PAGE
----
All About Asia

By Mark Roberti


In 1984, fresh out of college, I moved to Hong Kong to report on business in the Asia-Pacific region. China was dirt poor, and with the exception of Japan the region was just starting to prosper. When I moved back to the United States in 1992, the situation was far different. Hong Kong, Singapore, South Korea and Taiwan were wealthy, China was booming and the Philippines, Thailand and Vietnam were starting to make real economic strides.

Asia’s economic growth has slowed somewhat since I left, but companies in Asia are highly entrepreneurial, which is partly why the region continues to enhance its position as the world’s manufacturing center. It is also eager to adopt new technologies and was one of the first regions to introduce RFID cards for use in mass transit, as building passes and for retail payments.

Asia will clearly play a critical role in the adoption of RFID. Our cover story, “RFID’s Silk Road,” looks at the major issues surrounding Asia’s role in fostering-or hindering-adoption of RFID in the global supply chain. Suppliers mandated to tag pallets and cases shipped to large customers could gain greater internal benefits by having their Asian manufacturing partners tag goods, so they can be tracked through the entire supply chain. Asia can also produce the cheap tags and interrogators companies need. But if China decides to create its own standard so Chinese companies don’t have to pay Western technology firms royalties on RFID patents, it could hold these benefits hostage.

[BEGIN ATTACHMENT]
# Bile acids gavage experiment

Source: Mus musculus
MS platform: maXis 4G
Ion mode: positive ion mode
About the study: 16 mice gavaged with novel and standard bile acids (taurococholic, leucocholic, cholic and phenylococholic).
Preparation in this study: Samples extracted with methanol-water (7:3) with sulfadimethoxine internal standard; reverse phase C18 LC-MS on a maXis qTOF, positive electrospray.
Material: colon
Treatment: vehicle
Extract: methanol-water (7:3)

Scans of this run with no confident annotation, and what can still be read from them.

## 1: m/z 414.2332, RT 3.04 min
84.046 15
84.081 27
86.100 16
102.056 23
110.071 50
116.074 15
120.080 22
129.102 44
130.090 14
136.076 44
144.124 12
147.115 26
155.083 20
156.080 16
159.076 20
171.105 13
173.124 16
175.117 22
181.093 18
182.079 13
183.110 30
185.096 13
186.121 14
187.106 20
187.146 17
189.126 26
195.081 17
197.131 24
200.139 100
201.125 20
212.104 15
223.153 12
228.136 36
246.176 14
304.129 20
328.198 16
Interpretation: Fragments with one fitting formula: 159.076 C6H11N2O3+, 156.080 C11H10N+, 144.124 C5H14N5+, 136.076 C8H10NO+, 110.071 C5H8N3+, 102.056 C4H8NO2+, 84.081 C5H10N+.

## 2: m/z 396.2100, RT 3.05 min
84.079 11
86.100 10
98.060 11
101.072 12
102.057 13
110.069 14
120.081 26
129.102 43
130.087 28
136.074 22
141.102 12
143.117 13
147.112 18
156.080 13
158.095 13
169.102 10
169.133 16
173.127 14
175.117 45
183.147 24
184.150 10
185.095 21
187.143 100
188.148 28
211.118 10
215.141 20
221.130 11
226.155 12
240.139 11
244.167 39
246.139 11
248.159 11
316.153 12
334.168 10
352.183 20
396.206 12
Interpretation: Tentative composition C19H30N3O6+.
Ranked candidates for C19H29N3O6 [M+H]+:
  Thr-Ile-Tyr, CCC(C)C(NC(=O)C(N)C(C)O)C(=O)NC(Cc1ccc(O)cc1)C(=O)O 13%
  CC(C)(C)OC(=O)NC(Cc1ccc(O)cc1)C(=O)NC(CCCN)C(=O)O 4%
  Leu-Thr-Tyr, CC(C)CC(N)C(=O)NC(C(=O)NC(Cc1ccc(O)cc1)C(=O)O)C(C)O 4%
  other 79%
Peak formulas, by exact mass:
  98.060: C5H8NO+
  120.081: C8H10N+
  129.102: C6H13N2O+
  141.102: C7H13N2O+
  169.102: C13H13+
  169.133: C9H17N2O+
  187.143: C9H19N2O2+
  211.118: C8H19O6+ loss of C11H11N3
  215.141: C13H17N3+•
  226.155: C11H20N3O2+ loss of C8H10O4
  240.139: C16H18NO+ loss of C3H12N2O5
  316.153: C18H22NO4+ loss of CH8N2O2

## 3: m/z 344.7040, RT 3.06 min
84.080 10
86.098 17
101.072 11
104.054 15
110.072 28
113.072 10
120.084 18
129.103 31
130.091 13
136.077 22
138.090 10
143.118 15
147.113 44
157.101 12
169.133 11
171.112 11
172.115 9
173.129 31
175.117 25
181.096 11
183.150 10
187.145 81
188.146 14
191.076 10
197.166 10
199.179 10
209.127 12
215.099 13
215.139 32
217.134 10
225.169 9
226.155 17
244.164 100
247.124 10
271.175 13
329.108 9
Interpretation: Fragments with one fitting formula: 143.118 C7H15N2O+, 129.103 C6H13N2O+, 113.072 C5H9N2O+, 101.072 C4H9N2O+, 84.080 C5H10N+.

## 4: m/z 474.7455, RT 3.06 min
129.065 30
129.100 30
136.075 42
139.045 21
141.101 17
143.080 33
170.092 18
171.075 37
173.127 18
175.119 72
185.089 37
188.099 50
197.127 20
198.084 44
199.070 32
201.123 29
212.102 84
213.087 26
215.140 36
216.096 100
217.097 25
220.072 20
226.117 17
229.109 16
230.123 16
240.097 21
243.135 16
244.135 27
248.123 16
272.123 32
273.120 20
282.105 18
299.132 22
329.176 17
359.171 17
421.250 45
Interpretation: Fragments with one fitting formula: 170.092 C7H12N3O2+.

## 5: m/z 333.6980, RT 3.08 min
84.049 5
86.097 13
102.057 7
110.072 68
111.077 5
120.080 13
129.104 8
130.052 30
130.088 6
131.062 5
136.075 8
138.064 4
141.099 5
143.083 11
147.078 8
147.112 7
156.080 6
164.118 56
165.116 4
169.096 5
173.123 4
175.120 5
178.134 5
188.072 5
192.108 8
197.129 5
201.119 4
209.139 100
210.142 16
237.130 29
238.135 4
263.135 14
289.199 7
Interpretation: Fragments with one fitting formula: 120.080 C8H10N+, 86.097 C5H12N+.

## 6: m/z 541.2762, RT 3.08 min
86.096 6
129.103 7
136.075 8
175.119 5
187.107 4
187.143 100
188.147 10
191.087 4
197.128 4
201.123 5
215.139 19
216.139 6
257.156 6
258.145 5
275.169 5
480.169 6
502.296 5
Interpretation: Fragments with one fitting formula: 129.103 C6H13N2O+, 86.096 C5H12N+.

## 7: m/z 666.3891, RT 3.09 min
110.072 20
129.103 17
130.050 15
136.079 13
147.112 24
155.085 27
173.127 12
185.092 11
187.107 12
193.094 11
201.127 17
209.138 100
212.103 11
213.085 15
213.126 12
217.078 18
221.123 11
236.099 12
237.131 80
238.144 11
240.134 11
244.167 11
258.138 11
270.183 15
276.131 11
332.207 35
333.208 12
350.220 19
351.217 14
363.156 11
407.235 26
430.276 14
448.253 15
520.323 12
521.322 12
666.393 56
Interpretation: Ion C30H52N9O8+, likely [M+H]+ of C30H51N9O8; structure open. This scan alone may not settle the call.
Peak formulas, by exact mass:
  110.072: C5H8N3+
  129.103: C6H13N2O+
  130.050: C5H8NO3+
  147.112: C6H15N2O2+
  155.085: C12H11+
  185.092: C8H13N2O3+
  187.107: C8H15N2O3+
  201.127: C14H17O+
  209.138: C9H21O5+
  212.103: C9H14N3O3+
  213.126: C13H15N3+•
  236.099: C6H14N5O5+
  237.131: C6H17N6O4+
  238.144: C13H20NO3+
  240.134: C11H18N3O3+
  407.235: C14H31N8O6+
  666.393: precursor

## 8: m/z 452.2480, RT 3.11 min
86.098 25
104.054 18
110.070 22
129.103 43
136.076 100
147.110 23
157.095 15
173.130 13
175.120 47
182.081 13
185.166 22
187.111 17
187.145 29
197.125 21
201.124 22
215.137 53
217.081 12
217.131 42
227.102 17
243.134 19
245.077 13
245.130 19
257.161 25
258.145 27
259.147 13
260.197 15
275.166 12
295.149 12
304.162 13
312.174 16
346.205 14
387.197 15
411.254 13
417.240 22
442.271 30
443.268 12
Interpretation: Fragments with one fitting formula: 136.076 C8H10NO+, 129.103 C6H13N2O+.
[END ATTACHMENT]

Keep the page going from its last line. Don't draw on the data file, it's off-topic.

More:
Much of the world’s apparel and footwear is made in Asia, of course. Companies that manufacture high-value clothing want to tag items in Asia, so they can track them through the supply chain and reduce counterfeiting. Meanwhile, retailers are using RFID to better manage store inventory, which results in increased sales. This is one industry where RFID can deliver a return on investment today (see “RFID Is In Fashion“).

The RFID Alliance Lab, an independent lab, tested the first group of second-generation Electronic Product Code interrogators and found their performance to be only slightly better than that of Gen 1 (see “Choosing an EPC Gen 2 Interrogator“). That’s not to say Gen 2 products won’t live up to the high expectations many have for them; it’s just going to take some time for the manufacturers to fine tune their hardware to take advantage of all the benefits of the Gen 2 protocol.

Middleware has been around longer and continues to improve. End users now have many options for middleware that can manage interrogators, filter the data and pass it on to enterprise software applications. We took a look at the different types of middleware on the market to help you choose a product that will meet your specific needs (see “A Guide to Today’s Middleware“).

My wife, who is from Hong Kong, takes our kids back every year, but it’s been nearly 10 years since I joined them. Next year, I plan to visit my in-laws-and some of the many RFID companies in the region.

Mark Roberti

Founder and Editor